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Relayed from York Minster
S.B. from Leeds
THE LEEDS SYMPHONY ORCHESTRA
Conducted by Dr. E. C. BAIRSTOW
Chorus consisting of The MINSTER Choir, THE York MUSICAL SOCIETY, and LEEDS PHILHARMONIC Choir
ELSIE SUDDABY (Soprano)
MURIEL BRUNSKILL (Contralto)
WALTER HYDE (Tenor)
ARTHUR CRANMER (Baritone)
As an alternative to the terms 'High-brow' and Low-brow,' one critic has suggested ' Serious Music' and ' Music of Entertainment.' Were these adopted, no one would have any doubt at the present day in which category the Messiah should be placed. Just over one hundred years ago, however, it was denounced, as were its creator and the performers of it, by one worthy divine, on the score that it ' made an entertainment of the sufferings of Our Lord.' There were even sober-minded citizens who regarded the performance of the Messiah as the direct cause of the great Fire of Edinburgh-a judgment like that which fell upon Gomorra.
Now universally regarded in this country as the sacred music above all others which is appropriate to Christmas, it is much too well known to need more than the briefest reminder of its scope. It is so long that it is now never given in full. There are three parts, the first beginning with an Orchestral Overture, and including another little orchestral movement called 'A Pastoral Symphony.' in front of the soprano solo, 'There were shepherds.' The second part deals with the Atonement and finishes with the great ' Hallelujah ' Chorus.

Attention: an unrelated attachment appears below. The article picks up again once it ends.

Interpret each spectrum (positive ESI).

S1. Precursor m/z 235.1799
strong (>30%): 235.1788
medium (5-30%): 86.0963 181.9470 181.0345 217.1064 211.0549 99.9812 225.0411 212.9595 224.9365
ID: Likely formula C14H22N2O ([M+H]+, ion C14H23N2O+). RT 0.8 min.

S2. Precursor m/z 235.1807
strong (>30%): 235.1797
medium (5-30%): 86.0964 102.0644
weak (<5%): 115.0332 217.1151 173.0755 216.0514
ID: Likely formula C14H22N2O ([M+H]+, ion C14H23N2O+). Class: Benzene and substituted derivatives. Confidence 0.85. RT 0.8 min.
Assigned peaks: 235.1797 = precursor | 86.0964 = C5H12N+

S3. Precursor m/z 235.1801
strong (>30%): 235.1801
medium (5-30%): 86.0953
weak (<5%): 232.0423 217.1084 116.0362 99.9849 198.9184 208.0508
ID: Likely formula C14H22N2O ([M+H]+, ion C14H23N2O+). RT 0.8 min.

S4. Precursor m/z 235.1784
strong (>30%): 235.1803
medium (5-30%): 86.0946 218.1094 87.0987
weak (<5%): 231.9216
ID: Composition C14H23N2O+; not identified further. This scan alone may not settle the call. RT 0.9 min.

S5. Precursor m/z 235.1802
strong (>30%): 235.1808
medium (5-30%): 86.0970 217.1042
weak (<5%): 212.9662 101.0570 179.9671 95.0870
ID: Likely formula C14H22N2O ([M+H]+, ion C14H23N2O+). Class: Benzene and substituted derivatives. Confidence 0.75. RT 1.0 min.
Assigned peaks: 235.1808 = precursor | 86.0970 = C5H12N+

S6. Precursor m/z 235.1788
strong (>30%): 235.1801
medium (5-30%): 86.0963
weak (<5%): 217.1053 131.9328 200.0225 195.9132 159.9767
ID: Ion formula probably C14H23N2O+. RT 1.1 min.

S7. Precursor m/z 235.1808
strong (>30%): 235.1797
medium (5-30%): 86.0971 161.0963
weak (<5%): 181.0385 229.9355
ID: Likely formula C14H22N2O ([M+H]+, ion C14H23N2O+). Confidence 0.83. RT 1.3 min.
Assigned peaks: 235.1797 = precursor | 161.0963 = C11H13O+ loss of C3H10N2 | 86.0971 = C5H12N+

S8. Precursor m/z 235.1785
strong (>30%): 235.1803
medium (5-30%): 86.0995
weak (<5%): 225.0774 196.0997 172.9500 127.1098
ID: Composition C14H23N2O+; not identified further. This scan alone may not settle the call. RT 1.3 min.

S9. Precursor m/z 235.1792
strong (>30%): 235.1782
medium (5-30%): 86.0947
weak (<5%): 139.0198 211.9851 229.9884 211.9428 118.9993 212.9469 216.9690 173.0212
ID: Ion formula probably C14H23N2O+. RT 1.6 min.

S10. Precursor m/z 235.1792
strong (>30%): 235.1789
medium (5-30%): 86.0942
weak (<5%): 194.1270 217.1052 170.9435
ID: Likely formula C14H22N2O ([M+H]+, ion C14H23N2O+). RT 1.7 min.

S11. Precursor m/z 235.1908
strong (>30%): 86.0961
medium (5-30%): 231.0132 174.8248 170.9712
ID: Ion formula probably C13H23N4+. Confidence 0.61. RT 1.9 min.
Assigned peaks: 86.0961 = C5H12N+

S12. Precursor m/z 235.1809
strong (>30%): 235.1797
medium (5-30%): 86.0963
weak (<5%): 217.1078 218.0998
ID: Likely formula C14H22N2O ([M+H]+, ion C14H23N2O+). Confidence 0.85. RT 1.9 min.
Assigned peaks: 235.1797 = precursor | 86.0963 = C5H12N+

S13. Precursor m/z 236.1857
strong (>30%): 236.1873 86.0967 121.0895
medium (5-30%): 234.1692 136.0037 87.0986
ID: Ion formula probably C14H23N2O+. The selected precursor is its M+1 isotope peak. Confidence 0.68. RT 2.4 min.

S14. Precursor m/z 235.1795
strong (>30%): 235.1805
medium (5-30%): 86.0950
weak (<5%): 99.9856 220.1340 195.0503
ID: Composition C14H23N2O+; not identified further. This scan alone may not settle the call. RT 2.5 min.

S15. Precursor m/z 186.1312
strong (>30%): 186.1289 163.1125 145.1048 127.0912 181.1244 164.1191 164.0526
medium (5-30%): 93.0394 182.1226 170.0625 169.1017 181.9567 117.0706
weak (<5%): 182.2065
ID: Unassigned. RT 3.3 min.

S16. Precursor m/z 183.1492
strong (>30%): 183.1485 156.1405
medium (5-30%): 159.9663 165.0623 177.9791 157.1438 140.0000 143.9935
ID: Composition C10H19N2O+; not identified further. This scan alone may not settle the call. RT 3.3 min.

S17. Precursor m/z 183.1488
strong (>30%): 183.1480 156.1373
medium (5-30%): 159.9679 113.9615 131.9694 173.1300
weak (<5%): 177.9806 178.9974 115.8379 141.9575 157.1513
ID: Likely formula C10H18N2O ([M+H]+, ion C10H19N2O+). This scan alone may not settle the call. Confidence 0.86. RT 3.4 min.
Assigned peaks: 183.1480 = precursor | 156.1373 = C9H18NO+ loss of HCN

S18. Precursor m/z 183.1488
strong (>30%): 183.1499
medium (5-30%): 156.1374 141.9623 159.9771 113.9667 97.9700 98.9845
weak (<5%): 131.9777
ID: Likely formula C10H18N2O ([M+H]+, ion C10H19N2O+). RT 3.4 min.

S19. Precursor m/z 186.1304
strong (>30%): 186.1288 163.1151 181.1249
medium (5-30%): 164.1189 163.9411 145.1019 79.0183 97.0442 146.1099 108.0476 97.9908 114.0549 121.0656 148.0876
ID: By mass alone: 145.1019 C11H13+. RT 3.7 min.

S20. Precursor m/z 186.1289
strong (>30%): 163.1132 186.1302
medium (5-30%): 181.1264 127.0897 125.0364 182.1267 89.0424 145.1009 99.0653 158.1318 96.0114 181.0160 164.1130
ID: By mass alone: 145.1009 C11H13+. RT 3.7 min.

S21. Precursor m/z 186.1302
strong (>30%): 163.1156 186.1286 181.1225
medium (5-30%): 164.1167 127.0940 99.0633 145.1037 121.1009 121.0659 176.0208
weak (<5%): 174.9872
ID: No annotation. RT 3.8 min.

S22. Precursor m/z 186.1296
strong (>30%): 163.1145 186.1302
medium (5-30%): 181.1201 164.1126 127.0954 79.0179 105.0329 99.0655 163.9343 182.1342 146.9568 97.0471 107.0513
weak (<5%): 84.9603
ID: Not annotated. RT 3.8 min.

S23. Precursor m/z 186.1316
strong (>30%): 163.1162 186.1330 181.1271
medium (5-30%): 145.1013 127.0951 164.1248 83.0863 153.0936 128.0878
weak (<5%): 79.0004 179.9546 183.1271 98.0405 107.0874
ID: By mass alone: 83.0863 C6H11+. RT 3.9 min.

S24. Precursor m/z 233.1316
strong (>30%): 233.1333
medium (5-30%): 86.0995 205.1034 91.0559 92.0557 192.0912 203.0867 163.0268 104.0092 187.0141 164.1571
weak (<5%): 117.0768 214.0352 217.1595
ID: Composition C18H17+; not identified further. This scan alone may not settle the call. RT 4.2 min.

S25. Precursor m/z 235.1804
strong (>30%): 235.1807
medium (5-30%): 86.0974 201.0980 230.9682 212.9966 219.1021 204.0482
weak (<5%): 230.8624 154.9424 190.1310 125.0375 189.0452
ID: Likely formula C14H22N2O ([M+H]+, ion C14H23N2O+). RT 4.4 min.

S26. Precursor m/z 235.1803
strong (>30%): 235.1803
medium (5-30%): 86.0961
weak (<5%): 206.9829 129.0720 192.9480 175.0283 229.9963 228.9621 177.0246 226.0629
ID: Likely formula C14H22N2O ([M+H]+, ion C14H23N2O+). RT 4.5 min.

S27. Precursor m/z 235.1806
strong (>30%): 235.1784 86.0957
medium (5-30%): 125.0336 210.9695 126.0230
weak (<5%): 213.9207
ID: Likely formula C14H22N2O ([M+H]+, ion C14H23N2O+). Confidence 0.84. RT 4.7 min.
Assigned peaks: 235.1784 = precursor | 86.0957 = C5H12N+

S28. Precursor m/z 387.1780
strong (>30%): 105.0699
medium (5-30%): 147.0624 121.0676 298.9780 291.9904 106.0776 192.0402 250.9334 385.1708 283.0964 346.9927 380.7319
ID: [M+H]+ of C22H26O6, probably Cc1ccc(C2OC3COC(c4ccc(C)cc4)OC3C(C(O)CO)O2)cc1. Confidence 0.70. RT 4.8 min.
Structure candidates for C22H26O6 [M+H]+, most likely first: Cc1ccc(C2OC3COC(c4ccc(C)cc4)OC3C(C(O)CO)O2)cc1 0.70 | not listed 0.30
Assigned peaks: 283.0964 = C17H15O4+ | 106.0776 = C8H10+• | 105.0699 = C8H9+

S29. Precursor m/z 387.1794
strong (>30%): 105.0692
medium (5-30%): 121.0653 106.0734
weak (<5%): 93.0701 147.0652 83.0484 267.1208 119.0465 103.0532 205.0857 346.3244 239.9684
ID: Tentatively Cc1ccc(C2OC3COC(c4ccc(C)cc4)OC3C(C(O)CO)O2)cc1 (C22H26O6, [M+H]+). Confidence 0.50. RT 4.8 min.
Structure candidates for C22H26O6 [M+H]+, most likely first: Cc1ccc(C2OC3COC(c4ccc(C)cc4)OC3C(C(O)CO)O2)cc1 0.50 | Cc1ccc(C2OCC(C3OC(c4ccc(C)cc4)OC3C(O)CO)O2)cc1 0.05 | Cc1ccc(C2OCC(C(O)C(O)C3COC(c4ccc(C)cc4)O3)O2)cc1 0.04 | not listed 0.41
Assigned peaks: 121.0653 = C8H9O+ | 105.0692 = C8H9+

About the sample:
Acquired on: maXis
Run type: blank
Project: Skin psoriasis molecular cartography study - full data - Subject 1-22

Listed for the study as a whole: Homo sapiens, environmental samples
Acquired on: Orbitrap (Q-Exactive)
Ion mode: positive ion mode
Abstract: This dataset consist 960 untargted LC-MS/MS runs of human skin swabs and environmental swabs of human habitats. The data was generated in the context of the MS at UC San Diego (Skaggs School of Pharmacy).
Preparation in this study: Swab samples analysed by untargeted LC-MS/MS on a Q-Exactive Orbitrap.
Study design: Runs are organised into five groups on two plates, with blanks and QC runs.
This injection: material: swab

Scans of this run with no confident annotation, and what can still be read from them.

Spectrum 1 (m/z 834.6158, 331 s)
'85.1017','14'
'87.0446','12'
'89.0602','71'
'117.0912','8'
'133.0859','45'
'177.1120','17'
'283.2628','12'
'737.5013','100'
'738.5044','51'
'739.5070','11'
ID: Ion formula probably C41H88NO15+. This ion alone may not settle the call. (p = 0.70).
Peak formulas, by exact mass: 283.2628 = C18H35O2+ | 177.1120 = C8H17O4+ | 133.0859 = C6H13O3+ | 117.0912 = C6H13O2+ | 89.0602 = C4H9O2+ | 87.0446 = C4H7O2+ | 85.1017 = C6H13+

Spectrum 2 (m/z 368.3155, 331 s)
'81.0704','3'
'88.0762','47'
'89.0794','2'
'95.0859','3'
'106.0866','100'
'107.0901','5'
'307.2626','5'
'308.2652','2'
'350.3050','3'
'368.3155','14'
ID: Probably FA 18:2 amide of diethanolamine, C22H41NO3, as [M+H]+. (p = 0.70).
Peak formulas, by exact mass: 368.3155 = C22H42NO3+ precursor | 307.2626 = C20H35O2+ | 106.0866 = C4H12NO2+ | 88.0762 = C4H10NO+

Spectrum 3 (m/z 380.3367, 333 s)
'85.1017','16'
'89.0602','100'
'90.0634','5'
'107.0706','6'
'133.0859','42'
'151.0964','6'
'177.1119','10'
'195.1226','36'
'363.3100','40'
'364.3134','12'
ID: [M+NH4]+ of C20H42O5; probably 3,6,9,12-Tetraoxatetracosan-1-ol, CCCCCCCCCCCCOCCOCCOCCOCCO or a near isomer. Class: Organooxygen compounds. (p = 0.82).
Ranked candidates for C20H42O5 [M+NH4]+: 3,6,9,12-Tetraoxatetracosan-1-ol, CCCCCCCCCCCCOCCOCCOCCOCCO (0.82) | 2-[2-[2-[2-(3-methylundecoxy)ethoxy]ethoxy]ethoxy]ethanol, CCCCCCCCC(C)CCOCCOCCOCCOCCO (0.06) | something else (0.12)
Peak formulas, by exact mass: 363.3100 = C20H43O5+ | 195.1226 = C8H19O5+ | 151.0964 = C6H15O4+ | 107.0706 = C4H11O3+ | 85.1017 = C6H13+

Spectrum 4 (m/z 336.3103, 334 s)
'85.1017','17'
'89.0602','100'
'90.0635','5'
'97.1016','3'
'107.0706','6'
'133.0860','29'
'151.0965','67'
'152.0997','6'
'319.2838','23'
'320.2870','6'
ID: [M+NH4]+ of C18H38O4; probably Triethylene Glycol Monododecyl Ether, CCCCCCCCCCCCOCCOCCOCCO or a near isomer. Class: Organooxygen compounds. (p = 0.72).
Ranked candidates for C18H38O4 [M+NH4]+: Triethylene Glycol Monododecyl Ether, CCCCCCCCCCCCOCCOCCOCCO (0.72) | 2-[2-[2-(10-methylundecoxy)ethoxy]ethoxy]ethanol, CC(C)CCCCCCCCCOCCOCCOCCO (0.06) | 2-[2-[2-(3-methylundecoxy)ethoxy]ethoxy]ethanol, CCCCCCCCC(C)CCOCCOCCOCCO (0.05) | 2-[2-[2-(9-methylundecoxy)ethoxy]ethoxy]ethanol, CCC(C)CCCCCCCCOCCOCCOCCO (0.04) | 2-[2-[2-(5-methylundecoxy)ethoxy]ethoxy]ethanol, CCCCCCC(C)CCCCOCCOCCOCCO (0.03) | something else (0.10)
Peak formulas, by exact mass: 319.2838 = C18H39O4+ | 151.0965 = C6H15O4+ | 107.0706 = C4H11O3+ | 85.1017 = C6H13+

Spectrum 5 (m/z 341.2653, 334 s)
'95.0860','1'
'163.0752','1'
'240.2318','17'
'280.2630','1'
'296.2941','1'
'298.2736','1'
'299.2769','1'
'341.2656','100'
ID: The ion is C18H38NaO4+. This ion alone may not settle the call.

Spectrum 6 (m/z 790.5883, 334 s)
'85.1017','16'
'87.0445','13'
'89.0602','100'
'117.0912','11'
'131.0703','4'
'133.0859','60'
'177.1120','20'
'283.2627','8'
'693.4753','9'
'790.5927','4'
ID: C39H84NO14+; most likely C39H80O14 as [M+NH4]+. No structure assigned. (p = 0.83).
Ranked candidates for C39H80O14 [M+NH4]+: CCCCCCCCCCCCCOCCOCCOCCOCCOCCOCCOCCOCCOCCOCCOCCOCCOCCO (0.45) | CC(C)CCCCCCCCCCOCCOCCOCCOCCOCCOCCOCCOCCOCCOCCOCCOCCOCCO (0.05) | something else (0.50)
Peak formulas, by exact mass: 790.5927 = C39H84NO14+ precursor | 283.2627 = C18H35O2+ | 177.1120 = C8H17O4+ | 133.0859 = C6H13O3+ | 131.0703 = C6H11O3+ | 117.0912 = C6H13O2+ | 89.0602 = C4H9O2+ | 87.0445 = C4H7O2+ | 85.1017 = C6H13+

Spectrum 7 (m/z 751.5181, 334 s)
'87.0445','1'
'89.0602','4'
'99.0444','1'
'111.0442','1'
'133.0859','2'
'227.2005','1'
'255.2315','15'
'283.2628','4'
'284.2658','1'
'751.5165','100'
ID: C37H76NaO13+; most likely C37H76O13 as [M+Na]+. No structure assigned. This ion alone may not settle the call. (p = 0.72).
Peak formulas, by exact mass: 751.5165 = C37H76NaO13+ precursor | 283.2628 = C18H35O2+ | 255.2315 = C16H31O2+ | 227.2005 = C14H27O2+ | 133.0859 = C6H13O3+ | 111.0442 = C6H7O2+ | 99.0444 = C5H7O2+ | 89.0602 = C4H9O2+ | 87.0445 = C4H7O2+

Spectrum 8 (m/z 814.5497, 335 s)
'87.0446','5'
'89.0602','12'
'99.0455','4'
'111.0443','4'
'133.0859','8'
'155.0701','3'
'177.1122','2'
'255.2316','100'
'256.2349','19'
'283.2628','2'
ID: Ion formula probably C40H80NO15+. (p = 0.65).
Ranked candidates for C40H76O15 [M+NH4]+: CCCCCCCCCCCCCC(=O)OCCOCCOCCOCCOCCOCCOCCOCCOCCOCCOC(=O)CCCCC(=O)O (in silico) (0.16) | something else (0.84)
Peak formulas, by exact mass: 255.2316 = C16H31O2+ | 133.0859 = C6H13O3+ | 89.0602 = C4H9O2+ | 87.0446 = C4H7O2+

The third, beginning with the soprano air, 'I know that my Redeemer liveth,' is the most dramatic section of the work, leading up to the triumphant bass solo, 'The trumpet shall sound, and the two choruses, ' Worthy is the Lamb ' and * Amen.'
It was performed for the first time in Dublin in April, 1742. Handel was making a short stay in Ireland and arranged the performance specially for the benefit of various charities. It was not heard in England until nearly a year later, March, 1743, in Covent Garden Theatre. After these performances Handel revised it considerably, re-writing whole parts of it. It has since been edited and altered by various hands, and Mozart's additional accompaniments have been almost universally used since his day.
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